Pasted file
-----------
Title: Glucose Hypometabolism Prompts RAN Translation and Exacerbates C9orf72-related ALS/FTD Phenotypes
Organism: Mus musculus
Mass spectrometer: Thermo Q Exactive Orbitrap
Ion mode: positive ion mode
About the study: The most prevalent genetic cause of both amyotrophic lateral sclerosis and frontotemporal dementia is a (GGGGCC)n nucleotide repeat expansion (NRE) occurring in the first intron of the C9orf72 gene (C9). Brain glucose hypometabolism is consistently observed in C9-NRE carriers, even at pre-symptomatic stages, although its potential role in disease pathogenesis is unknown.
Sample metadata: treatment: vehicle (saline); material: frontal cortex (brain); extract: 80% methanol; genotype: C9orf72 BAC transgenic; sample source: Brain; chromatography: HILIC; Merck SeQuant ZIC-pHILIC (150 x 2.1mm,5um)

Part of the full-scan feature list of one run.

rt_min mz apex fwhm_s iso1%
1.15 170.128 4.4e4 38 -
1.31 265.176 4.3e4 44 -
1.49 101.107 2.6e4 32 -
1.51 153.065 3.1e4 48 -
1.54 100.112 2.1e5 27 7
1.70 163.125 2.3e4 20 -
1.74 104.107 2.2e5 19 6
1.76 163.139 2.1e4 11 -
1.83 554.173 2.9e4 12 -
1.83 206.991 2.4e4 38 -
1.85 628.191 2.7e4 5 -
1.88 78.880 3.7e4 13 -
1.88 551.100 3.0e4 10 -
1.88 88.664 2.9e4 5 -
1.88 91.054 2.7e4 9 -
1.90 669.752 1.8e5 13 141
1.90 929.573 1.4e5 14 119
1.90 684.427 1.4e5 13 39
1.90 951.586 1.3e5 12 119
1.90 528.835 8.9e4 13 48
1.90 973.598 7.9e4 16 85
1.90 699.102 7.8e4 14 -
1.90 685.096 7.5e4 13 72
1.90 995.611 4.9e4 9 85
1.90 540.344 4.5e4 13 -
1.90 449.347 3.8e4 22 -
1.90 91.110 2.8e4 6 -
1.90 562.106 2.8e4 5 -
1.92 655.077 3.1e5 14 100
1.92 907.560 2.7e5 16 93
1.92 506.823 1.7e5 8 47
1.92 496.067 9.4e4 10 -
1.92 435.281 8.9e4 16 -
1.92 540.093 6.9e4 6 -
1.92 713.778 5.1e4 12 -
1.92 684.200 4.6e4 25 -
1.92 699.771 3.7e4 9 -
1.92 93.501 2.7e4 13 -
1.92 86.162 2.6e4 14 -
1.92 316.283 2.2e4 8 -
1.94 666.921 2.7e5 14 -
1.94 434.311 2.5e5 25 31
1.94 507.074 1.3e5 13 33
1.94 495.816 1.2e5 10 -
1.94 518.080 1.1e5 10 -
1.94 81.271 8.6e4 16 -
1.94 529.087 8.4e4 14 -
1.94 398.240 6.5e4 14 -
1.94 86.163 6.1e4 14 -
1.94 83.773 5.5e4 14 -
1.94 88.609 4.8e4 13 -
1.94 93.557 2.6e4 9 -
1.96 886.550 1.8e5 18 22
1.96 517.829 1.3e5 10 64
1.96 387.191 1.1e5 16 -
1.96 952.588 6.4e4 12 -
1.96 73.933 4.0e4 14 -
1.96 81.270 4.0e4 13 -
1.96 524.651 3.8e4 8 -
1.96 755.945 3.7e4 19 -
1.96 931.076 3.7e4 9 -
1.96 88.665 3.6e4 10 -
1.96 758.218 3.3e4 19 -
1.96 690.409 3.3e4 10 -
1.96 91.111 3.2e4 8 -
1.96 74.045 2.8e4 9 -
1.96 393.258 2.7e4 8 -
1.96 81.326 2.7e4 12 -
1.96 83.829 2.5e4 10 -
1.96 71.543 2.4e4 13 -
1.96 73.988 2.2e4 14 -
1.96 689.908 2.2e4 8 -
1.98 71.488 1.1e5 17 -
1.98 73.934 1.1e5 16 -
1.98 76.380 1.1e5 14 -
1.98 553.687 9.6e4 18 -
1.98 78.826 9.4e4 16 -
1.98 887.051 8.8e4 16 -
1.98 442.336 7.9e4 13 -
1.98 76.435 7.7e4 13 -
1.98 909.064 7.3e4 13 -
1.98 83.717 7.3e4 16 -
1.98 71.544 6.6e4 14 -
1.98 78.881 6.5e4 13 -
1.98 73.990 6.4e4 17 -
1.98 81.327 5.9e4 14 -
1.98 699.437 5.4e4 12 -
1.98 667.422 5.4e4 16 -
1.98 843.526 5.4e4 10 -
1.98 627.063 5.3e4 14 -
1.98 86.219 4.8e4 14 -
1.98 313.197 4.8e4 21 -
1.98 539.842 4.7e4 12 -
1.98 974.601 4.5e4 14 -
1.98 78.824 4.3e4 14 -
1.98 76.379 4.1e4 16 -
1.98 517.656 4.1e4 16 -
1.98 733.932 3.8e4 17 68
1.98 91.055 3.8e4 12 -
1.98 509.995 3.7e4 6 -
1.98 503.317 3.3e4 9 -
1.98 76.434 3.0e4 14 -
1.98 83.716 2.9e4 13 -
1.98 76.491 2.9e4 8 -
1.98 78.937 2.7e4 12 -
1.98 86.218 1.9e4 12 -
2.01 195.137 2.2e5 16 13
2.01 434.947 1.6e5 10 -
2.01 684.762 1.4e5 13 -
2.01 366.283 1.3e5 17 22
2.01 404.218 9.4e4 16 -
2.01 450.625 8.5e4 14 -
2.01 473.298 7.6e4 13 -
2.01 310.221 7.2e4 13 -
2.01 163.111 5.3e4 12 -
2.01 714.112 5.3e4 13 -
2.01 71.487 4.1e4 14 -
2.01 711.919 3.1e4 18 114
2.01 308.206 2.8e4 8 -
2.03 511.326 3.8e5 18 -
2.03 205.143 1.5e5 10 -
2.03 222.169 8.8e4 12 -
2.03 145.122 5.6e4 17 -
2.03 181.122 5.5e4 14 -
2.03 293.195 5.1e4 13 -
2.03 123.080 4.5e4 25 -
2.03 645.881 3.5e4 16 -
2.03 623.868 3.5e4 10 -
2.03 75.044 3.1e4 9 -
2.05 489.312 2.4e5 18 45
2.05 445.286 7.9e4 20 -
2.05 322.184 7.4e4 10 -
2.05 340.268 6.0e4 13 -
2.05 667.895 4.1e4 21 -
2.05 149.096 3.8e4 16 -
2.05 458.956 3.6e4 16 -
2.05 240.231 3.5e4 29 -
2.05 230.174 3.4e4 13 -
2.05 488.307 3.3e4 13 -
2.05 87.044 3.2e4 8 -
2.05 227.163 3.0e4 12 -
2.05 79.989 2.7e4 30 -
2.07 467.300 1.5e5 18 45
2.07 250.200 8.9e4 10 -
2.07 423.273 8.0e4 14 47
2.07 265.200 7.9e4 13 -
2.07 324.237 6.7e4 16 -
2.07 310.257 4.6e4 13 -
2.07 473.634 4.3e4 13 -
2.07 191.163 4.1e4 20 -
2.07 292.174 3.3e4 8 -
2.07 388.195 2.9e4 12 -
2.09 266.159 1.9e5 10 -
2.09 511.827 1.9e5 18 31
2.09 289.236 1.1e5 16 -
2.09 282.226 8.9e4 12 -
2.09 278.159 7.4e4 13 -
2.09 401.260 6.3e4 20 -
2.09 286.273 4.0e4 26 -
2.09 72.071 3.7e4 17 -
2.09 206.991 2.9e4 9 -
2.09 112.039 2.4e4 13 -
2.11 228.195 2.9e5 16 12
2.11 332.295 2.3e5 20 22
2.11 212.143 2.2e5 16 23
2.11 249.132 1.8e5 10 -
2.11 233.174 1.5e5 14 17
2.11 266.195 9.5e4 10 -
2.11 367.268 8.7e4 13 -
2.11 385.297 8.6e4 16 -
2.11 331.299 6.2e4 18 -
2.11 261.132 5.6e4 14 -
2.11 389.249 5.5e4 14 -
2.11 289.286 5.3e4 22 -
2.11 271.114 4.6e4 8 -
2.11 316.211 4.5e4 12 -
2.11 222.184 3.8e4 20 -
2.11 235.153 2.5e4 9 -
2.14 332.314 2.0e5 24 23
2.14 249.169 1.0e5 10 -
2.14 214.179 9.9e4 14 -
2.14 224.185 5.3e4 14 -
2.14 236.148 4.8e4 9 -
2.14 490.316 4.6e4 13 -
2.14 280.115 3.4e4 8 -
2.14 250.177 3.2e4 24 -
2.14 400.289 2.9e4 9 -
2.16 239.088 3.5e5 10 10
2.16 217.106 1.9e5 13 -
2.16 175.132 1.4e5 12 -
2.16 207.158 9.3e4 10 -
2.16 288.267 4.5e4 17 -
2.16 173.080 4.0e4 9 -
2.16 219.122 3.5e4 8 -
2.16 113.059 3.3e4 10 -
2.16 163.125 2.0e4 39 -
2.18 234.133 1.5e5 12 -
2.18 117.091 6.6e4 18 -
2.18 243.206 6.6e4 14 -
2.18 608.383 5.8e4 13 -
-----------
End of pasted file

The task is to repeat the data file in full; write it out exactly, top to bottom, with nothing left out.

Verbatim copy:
Title: Glucose Hypometabolism Prompts RAN Translation and Exacerbates C9orf72-related ALS/FTD Phenotypes
Organism: Mus musculus
Mass spectrometer: Thermo Q Exactive Orbitrap
Ion mode: positive ion mode
About the study: The most prevalent genetic cause of both amyotrophic lateral sclerosis and frontotemporal dementia is a (GGGGCC)n nucleotide repeat expansion (NRE) occurring in the first intron of the C9orf72 gene (C9). Brain glucose hypometabolism is consistently observed in C9-NRE carriers, even at pre-symptomatic stages, although its potential role in disease pathogenesis is unknown.
Sample metadata: treatment: vehicle (saline); material: frontal cortex (brain); extract: 80% methanol; genotype: C9orf72 BAC transgenic; sample source: Brain; chromatography: HILIC; Merck SeQuant ZIC-pHILIC (150 x 2.1mm,5um)

Part of the full-scan feature list of one run.

rt_min mz apex fwhm_s iso1%
1.15 170.128 4.4e4 38 -
1.31 265.176 4.3e4 44 -
1.49 101.107 2.6e4 32 -
1.51 153.065 3.1e4 48 -
1.54 100.112 2.1e5 27 7
1.70 163.125 2.3e4 20 -
1.74 104.107 2.2e5 19 6
1.76 163.139 2.1e4 11 -
1.83 554.173 2.9e4 12 -
1.83 206.991 2.4e4 38 -
1.85 628.191 2.7e4 5 -
1.88 78.880 3.7e4 13 -
1.88 551.100 3.0e4 10 -
1.88 88.664 2.9e4 5 -
1.88 91.054 2.7e4 9 -
1.90 669.752 1.8e5 13 141
1.90 929.573 1.4e5 14 119
1.90 684.427 1.4e5 13 39
1.90 951.586 1.3e5 12 119
1.90 528.835 8.9e4 13 48
1.90 973.598 7.9e4 16 85
1.90 699.102 7.8e4 14 -
1.90 685.096 7.5e4 13 72
1.90 995.611 4.9e4 9 85
1.90 540.344 4.5e4 13 -
1.90 449.347 3.8e4 22 -
1.90 91.110 2.8e4 6 -
1.90 562.106 2.8e4 5 -
1.92 655.077 3.1e5 14 100
1.92 907.560 2.7e5 16 93
1.92 506.823 1.7e5 8 47
1.92 496.067 9.4e4 10 -
1.92 435.281 8.9e4 16 -
1.92 540.093 6.9e4 6 -
1.92 713.778 5.1e4 12 -
1.92 684.200 4.6e4 25 -
1.92 699.771 3.7e4 9 -
1.92 93.501 2.7e4 13 -
1.92 86.162 2.6e4 14 -
1.92 316.283 2.2e4 8 -
1.94 666.921 2.7e5 14 -
1.94 434.311 2.5e5 25 31
1.94 507.074 1.3e5 13 33
1.94 495.816 1.2e5 10 -
1.94 518.080 1.1e5 10 -
1.94 81.271 8.6e4 16 -
1.94 529.087 8.4e4 14 -
1.94 398.240 6.5e4 14 -
1.94 86.163 6.1e4 14 -
1.94 83.773 5.5e4 14 -
1.94 88.609 4.8e4 13 -
1.94 93.557 2.6e4 9 -
1.96 886.550 1.8e5 18 22
1.96 517.829 1.3e5 10 64
1.96 387.191 1.1e5 16 -
1.96 952.588 6.4e4 12 -
1.96 73.933 4.0e4 14 -
1.96 81.270 4.0e4 13 -
1.96 524.651 3.8e4 8 -
1.96 755.945 3.7e4 19 -
1.96 931.076 3.7e4 9 -
1.96 88.665 3.6e4 10 -
1.96 758.218 3.3e4 19 -
1.96 690.409 3.3e4 10 -
1.96 91.111 3.2e4 8 -
1.96 74.045 2.8e4 9 -
1.96 393.258 2.7e4 8 -
1.96 81.326 2.7e4 12 -
1.96 83.829 2.5e4 10 -
1.96 71.543 2.4e4 13 -
1.96 73.988 2.2e4 14 -
1.96 689.908 2.2e4 8 -
1.98 71.488 1.1e5 17 -
1.98 73.934 1.1e5 16 -
1.98 76.380 1.1e5 14 -
1.98 553.687 9.6e4 18 -
1.98 78.826 9.4e4 16 -
1.98 887.051 8.8e4 16 -
1.98 442.336 7.9e4 13 -
1.98 76.435 7.7e4 13 -
1.98 909.064 7.3e4 13 -
1.98 83.717 7.3e4 16 -
1.98 71.544 6.6e4 14 -
1.98 78.881 6.5e4 13 -
1.98 73.990 6.4e4 17 -
1.98 81.327 5.9e4 14 -
1.98 699.437 5.4e4 12 -
1.98 667.422 5.4e4 16 -
1.98 843.526 5.4e4 10 -
1.98 627.063 5.3e4 14 -
1.98 86.219 4.8e4 14 -
1.98 313.197 4.8e4 21 -
1.98 539.842 4.7e4 12 -
1.98 974.601 4.5e4 14 -
1.98 78.824 4.3e4 14 -
1.98 76.379 4.1e4 16 -
1.98 517.656 4.1e4 16 -
1.98 733.932 3.8e4 17 68
1.98 91.055 3.8e4 12 -
1.98 509.995 3.7e4 6 -
1.98 503.317 3.3e4 9 -
1.98 76.434 3.0e4 14 -
1.98 83.716 2.9e4 13 -
1.98 76.491 2.9e4 8 -
1.98 78.937 2.7e4 12 -
1.98 86.218 1.9e4 12 -
2.01 195.137 2.2e5 16 13
2.01 434.947 1.6e5 10 -
2.01 684.762 1.4e5 13 -
2.01 366.283 1.3e5 17 22
2.01 404.218 9.4e4 16 -
2.01 450.625 8.5e4 14 -
2.01 473.298 7.6e4 13 -
2.01 310.221 7.2e4 13 -
2.01 163.111 5.3e4 12 -
2.01 714.112 5.3e4 13 -
2.01 71.487 4.1e4 14 -
2.01 711.919 3.1e4 18 114
2.01 308.206 2.8e4 8 -
2.03 511.326 3.8e5 18 -
2.03 205.143 1.5e5 10 -
2.03 222.169 8.8e4 12 -
2.03 145.122 5.6e4 17 -
2.03 181.122 5.5e4 14 -
2.03 293.195 5.1e4 13 -
2.03 123.080 4.5e4 25 -
2.03 645.881 3.5e4 16 -
2.03 623.868 3.5e4 10 -
2.03 75.044 3.1e4 9 -
2.05 489.312 2.4e5 18 45
2.05 445.286 7.9e4 20 -
2.05 322.184 7.4e4 10 -
2.05 340.268 6.0e4 13 -
2.05 667.895 4.1e4 21 -
2.05 149.096 3.8e4 16 -
2.05 458.956 3.6e4 16 -
2.05 240.231 3.5e4 29 -
2.05 230.174 3.4e4 13 -
2.05 488.307 3.3e4 13 -
2.05 87.044 3.2e4 8 -
2.05 227.163 3.0e4 12 -
2.05 79.989 2.7e4 30 -
2.07 467.300 1.5e5 18 45
2.07 250.200 8.9e4 10 -
2.07 423.273 8.0e4 14 47
2.07 265.200 7.9e4 13 -
2.07 324.237 6.7e4 16 -
2.07 310.257 4.6e4 13 -
2.07 473.634 4.3e4 13 -
2.07 191.163 4.1e4 20 -
2.07 292.174 3.3e4 8 -
2.07 388.195 2.9e4 12 -
2.09 266.159 1.9e5 10 -
2.09 511.827 1.9e5 18 31
2.09 289.236 1.1e5 16 -
2.09 282.226 8.9e4 12 -
2.09 278.159 7.4e4 13 -
2.09 401.260 6.3e4 20 -
2.09 286.273 4.0e4 26 -
2.09 72.071 3.7e4 17 -
2.09 206.991 2.9e4 9 -
2.09 112.039 2.4e4 13 -
2.11 228.195 2.9e5 16 12
2.11 332.295 2.3e5 20 22
2.11 212.143 2.2e5 16 23
2.11 249.132 1.8e5 10 -
2.11 233.174 1.5e5 14 17
2.11 266.195 9.5e4 10 -
2.11 367.268 8.7e4 13 -
2.11 385.297 8.6e4 16 -
2.11 331.299 6.2e4 18 -
2.11 261.132 5.6e4 14 -
2.11 389.249 5.5e4 14 -
2.11 289.286 5.3e4 22 -
2.11 271.114 4.6e4 8 -
2.11 316.211 4.5e4 12 -
2.11 222.184 3.8e4 20 -
2.11 235.153 2.5e4 9 -
2.14 332.314 2.0e5 24 23
2.14 249.169 1.0e5 10 -
2.14 214.179 9.9e4 14 -
2.14 224.185 5.3e4 14 -
2.14 236.148 4.8e4 9 -
2.14 490.316 4.6e4 13 -
2.14 280.115 3.4e4 8 -
2.14 250.177 3.2e4 24 -
2.14 400.289 2.9e4 9 -
2.16 239.088 3.5e5 10 10
2.16 217.106 1.9e5 13 -
2.16 175.132 1.4e5 12 -
2.16 207.158 9.3e4 10 -
2.16 288.267 4.5e4 17 -
2.16 173.080 4.0e4 9 -
2.16 219.122 3.5e4 8 -
2.16 113.059 3.3e4 10 -
2.16 163.125 2.0e4 39 -
2.18 234.133 1.5e5 12 -
2.18 117.091 6.6e4 18 -
2.18 243.206 6.6e4 14 -
2.18 608.383 5.8e4 13 -